Led by Wallace, some of NASCAR’s stars have forged ahead ready to create what they hope is a new legacy in the sport. Several drivers – including two-time Daytona 500 champion Denny Hamlin – said they supported Wallace in his quest to rid the sport of the flag.
Ryan Blaney, one of Wallace’s best friends, said after he finished second at Martinsville that he stood by Wallace.
There’s just no good that comes with that flag -NASCAR driver Bubba Wallace
‘I’m really proud of what he’s doing, the effort he’s putting in and wanting to kind of lead the charge,’ Blaney said. ‘I stand behind him.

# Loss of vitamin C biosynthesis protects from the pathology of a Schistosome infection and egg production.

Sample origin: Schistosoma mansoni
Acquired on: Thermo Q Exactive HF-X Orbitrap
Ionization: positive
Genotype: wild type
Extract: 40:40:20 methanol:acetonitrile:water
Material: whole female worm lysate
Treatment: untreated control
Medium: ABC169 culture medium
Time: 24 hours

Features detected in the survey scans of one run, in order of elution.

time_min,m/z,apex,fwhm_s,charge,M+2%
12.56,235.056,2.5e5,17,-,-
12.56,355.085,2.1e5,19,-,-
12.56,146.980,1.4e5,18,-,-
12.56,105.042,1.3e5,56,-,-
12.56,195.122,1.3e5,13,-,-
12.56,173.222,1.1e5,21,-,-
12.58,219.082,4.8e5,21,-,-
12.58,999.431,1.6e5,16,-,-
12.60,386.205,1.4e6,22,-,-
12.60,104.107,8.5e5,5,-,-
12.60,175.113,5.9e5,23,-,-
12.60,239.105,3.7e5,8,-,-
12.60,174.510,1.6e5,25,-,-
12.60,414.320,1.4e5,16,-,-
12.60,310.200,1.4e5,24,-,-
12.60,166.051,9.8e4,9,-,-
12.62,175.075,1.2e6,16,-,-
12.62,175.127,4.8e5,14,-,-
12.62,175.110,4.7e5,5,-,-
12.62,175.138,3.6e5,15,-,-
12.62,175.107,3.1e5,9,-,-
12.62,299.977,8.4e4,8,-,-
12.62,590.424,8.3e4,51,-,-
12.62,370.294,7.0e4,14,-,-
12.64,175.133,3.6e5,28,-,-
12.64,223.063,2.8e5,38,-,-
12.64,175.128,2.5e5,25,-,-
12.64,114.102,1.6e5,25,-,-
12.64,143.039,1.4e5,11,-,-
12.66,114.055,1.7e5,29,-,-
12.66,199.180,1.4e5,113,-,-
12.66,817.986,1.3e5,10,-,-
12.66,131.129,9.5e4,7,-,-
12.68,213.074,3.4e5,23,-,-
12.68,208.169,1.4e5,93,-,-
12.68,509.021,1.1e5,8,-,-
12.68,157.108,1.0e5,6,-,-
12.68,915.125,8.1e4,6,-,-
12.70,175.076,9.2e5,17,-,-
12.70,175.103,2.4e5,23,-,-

A lot of guys stand behind him. Not only the drivers, but a lot of teams, as well. Crew members.
The car he ran tonight was great. I loved that he was able to do that and come up with that idea.’
The predominantly white field of drivers united over the weekend for a video promoting social change. A black NASCAR official, Kirk Price, took a knee before Sunday’s race near Atlanta in what may have been a first for the series.
NASCAR President Steve Phelps addressed the drivers before that race and vowed to to do a better job of addressing racial injustice in the wake of Floyd’s death.
‘Phelps and I have been in contact a lot just trying to figure out what steps are next,’ Wallace said. ‘And that was a huge, pivotal moment for the sport.
Lot of backlash, but it creates doors and allows the community to come together as one, and that’s what the real mission is here.
So I’m excited about that.’